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    • Jenna Jaxon says:

      Sometimes yes, sometimes no. With Duncan in Only Scandal Will Do, I knew he was an arrogant SOB from the beginning. Had to tone him down, in fact, to make him not a complete jerk. Geoffrey, in Betrothal, revealed his jealousy to me pretty easily, but I didn’t know about it before hand. And Roger in Almost Perfect was the complete geek from the inception of the book. So it varies with what the character is willing to give up to me and when. Great question, Dani!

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  5. lizaoconnorl says:

    When discussing the failed hero, were you talking about Trent Lancaster? It sure sounds like you were. Well, it’s a good thing my upcoming book is called Coming to Reason, or I’d be worried about this article. I think your requirements are too high for a hero. I believe he can be afraid, as long as he is willing to overcome his fear and act anyway. Thank you for noting the caveat of no hero should be perfect. I have clearly taken that part to heart. 🙂 Great article, but it has riled me up..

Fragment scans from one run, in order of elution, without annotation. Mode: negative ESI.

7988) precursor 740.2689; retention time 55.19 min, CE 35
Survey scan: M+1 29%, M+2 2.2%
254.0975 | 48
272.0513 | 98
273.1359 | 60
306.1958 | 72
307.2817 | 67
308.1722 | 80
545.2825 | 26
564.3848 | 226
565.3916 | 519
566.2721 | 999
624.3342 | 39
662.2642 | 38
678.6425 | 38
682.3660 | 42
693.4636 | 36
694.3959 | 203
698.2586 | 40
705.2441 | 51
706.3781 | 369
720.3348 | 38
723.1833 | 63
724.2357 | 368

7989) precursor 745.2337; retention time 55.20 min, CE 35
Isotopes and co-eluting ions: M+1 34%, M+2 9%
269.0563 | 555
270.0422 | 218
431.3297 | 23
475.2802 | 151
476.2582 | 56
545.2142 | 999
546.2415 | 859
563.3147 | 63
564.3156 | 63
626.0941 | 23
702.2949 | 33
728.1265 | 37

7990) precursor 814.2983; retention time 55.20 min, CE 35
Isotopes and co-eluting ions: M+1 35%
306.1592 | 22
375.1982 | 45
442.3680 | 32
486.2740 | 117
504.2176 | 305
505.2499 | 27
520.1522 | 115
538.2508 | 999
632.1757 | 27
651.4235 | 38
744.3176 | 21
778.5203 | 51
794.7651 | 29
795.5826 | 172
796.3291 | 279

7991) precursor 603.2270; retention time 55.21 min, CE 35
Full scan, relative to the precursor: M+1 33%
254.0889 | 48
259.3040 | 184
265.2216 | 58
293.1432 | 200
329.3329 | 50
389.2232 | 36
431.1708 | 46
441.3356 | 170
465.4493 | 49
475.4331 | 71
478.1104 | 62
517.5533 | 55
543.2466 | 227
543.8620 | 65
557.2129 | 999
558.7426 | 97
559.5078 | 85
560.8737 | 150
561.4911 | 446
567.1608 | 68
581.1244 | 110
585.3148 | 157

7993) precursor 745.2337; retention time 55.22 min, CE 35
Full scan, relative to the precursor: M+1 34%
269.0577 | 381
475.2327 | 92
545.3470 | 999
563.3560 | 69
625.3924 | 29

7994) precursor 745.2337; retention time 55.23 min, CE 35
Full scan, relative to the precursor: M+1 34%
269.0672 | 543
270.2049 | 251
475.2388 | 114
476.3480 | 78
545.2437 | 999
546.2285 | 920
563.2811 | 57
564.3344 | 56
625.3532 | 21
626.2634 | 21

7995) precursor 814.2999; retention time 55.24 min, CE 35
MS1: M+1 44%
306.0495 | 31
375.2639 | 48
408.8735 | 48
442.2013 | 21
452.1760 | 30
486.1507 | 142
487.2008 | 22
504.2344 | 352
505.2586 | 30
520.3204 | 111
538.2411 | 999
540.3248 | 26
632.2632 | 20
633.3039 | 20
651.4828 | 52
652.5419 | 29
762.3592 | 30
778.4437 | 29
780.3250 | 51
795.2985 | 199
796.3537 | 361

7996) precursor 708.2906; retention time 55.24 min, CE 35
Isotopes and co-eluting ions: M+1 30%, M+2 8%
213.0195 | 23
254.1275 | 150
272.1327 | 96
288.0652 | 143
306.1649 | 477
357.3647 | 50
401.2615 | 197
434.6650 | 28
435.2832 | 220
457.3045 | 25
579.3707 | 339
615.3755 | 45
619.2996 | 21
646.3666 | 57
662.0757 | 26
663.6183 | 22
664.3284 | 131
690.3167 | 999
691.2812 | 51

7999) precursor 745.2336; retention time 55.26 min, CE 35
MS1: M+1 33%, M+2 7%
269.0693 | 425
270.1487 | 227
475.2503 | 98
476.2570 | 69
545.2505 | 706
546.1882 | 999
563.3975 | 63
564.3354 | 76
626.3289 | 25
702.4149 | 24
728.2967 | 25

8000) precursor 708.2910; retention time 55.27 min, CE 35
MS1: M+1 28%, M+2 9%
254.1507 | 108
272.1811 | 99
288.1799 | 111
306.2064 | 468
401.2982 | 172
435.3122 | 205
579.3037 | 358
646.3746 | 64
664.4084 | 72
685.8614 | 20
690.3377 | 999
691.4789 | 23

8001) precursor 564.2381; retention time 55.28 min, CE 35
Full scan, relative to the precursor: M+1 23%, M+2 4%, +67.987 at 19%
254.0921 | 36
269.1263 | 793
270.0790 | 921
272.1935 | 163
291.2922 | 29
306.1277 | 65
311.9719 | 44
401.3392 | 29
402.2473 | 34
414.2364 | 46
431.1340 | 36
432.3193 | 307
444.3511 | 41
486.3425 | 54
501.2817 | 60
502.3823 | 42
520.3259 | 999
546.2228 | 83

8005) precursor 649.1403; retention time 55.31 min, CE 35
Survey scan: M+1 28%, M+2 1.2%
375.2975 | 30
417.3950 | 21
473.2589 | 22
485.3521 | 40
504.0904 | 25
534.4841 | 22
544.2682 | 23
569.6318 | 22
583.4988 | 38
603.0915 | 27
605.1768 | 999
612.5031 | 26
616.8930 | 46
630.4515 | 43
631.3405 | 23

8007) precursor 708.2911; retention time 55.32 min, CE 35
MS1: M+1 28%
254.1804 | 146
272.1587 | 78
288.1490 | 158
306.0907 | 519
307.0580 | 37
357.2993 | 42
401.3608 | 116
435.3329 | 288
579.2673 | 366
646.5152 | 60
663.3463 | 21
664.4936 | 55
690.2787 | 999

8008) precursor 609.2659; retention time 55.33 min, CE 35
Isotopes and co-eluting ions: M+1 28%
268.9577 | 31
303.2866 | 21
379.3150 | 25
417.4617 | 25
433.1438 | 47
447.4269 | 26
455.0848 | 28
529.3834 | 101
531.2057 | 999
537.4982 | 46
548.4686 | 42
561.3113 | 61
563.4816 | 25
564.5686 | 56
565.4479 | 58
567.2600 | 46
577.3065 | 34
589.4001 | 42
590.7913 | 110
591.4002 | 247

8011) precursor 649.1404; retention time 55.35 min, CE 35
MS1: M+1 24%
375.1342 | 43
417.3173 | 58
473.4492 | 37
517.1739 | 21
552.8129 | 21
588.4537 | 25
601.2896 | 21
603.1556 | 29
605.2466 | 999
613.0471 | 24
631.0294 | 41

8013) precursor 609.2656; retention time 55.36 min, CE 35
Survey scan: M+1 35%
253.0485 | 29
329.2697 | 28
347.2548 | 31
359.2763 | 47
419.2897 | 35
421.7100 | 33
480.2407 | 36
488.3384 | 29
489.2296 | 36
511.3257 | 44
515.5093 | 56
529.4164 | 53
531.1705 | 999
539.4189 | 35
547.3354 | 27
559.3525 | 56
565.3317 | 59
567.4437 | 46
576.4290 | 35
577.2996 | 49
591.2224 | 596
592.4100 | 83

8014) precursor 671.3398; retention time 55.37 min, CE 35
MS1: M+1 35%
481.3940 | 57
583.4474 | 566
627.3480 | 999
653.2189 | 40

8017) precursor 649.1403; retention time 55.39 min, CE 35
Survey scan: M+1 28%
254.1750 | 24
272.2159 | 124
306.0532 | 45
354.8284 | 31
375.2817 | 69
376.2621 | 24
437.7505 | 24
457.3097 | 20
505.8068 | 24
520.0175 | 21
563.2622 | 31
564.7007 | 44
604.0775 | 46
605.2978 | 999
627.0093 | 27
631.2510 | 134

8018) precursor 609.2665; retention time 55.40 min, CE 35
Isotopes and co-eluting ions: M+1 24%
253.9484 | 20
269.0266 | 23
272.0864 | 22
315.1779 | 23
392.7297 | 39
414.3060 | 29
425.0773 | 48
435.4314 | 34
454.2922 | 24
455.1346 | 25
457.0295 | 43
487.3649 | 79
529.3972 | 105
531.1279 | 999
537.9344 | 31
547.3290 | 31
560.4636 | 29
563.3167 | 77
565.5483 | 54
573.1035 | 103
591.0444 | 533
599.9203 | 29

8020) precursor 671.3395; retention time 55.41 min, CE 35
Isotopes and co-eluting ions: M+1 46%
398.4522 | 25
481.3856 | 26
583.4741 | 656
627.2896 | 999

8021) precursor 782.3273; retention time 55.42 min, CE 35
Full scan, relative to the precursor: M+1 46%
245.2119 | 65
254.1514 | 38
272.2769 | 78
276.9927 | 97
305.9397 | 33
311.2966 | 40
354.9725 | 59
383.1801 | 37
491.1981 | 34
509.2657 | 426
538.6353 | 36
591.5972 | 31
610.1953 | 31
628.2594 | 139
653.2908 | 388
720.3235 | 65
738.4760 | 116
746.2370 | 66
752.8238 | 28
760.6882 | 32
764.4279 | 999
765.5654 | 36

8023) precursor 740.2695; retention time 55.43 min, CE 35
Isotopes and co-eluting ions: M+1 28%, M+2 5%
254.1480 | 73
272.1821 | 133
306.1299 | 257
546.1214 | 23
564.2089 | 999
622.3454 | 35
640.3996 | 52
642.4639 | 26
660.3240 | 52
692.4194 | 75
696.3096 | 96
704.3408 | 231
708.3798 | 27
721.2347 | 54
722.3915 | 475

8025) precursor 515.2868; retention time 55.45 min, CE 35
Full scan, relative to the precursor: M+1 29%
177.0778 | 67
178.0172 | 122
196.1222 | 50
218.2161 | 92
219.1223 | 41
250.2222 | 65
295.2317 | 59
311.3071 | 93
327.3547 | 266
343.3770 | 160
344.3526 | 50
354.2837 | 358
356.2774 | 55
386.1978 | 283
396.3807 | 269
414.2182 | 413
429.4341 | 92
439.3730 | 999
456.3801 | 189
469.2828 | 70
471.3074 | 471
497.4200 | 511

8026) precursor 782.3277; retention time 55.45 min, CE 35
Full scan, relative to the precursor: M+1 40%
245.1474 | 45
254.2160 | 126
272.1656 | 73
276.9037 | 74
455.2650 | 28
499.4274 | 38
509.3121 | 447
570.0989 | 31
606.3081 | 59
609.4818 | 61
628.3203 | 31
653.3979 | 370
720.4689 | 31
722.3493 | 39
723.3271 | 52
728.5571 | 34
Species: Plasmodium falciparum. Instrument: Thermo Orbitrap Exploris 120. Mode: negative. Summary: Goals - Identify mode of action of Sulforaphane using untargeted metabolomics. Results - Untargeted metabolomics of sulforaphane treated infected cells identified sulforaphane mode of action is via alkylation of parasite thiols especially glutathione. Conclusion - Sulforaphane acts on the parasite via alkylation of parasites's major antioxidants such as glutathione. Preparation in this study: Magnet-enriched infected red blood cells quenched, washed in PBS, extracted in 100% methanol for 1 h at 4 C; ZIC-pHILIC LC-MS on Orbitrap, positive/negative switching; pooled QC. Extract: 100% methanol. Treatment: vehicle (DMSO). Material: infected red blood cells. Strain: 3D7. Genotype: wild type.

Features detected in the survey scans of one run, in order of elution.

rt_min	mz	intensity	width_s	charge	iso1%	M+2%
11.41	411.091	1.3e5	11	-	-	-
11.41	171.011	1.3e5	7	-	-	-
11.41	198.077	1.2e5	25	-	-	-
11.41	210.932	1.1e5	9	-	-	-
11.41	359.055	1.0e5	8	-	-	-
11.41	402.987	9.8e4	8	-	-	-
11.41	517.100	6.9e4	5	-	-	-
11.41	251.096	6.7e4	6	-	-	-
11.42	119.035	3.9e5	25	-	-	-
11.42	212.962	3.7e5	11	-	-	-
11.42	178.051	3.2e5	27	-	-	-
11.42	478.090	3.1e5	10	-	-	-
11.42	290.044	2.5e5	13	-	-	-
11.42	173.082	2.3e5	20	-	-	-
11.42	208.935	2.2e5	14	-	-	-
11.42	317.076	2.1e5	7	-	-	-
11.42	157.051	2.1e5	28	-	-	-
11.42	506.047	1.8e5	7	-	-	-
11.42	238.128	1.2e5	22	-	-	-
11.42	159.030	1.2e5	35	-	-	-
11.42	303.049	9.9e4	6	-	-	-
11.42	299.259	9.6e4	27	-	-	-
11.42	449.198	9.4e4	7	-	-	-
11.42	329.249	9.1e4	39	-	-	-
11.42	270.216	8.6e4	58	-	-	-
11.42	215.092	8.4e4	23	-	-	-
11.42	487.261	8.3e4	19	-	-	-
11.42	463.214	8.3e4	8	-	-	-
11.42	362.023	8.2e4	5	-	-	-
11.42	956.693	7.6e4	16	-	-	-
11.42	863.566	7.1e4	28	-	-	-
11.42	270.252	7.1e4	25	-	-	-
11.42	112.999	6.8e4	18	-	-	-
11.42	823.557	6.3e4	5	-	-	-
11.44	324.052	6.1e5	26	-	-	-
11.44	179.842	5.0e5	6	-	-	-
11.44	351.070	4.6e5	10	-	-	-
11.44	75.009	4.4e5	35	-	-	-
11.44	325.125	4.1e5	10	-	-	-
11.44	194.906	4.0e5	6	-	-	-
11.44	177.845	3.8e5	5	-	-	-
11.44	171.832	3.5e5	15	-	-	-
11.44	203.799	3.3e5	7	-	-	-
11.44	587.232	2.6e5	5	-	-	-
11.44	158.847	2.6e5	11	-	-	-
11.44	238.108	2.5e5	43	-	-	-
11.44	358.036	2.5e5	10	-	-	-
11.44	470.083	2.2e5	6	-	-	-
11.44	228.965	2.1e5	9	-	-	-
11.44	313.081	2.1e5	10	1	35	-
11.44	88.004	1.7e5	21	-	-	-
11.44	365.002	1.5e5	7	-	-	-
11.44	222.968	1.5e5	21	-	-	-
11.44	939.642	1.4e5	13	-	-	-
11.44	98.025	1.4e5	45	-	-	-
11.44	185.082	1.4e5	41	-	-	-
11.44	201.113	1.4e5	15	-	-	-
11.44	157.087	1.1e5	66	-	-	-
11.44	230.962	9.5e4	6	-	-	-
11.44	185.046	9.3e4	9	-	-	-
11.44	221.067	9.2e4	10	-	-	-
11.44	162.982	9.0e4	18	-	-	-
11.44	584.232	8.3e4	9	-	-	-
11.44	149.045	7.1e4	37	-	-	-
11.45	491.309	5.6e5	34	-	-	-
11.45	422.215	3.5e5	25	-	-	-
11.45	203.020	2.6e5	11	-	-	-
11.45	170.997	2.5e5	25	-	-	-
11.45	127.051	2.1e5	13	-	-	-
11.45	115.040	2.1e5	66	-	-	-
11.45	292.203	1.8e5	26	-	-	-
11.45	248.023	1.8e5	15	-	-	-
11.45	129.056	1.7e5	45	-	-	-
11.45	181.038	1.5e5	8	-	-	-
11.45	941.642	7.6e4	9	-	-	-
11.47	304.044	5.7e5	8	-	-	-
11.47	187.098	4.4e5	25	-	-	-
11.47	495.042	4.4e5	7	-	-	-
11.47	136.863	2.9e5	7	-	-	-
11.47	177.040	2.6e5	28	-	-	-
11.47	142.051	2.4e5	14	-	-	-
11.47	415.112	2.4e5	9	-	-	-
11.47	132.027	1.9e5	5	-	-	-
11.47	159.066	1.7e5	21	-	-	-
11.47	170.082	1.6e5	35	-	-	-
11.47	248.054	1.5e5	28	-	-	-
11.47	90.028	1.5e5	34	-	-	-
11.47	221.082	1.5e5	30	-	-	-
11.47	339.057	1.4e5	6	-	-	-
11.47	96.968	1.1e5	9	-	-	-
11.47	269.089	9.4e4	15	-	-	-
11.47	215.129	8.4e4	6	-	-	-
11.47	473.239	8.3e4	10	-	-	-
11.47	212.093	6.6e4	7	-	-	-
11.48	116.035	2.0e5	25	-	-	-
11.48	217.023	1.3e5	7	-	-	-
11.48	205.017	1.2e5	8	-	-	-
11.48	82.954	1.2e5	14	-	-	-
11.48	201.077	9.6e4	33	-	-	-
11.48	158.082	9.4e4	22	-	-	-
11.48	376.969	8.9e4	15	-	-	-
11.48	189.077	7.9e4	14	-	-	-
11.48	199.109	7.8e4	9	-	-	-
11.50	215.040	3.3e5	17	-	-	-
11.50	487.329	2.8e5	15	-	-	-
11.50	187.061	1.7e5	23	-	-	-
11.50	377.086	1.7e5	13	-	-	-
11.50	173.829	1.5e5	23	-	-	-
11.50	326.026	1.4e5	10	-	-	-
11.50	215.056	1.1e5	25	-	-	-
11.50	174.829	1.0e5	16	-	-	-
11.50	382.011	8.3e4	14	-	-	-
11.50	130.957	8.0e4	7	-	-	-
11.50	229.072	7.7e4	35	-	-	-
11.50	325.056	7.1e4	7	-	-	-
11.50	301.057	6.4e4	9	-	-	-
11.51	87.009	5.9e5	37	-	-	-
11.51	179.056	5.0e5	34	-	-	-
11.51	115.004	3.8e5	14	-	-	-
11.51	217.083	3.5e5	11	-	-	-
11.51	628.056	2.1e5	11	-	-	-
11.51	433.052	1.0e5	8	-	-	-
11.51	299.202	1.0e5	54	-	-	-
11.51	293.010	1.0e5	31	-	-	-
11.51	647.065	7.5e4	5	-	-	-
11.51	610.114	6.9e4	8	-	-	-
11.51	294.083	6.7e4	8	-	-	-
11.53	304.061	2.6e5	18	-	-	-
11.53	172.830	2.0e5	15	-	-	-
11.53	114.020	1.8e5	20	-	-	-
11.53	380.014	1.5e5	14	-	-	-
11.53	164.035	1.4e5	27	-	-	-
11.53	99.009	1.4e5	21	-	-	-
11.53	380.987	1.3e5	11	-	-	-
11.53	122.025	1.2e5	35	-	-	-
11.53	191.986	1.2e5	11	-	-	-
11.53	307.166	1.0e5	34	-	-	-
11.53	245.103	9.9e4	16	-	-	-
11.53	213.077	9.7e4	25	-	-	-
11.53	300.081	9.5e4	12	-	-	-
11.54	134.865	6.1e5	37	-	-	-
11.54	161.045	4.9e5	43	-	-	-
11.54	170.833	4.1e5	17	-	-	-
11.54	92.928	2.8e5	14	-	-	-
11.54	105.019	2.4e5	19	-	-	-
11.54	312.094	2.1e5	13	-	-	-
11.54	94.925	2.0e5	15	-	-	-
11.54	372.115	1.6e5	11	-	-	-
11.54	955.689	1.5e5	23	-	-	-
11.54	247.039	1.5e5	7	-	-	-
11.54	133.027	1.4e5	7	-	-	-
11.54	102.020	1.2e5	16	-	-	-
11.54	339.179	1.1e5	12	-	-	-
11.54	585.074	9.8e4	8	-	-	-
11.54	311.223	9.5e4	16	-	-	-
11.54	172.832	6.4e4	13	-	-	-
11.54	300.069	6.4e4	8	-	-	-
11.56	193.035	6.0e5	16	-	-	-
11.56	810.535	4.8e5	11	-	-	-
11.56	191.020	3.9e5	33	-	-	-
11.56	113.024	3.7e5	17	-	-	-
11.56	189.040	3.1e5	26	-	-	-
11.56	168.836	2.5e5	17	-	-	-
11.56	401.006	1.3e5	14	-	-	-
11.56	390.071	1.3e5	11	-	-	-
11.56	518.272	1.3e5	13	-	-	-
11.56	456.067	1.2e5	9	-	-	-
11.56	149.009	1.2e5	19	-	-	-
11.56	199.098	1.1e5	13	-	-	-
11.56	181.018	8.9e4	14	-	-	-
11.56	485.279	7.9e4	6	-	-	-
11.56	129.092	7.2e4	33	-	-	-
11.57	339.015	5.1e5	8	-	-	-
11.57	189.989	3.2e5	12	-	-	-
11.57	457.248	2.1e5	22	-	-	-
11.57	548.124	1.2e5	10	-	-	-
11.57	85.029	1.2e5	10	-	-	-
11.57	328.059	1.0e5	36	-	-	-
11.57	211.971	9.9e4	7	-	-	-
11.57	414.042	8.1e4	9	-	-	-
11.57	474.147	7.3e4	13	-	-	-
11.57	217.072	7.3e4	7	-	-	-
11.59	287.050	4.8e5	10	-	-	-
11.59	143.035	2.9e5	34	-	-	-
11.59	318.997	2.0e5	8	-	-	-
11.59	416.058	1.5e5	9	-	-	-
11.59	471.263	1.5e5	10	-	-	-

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    • Jenna Jaxon says:

      Sorry to rile you up, Liza. LOL But I guess Trent could be the poster child for the non-perfect hero. They can be quite charming, however, because you end up rooting for them to be a better man (a la “As Good As It Gets”). Looking forward to Coming to Reason!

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  6. Great post. One of the things I heard in a class was that the difference between the bad guy and the hero is that the hero is selfless, while the bad guy is selfish. Tweeted and shared on FB.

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  7. I agree with everything you said. Heroes I write must be real and real men have real pasts and real hangups and real problems. It’s in how they overcome those issues that make them “heroic” enough for a romance.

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    • Jenna Jaxon says:

      Yes, Carolyn, I totally agree. I always need for the hero to make a journey, to change in some significant way, so the possibility for growth needs to be there as well. Thanks for coming by!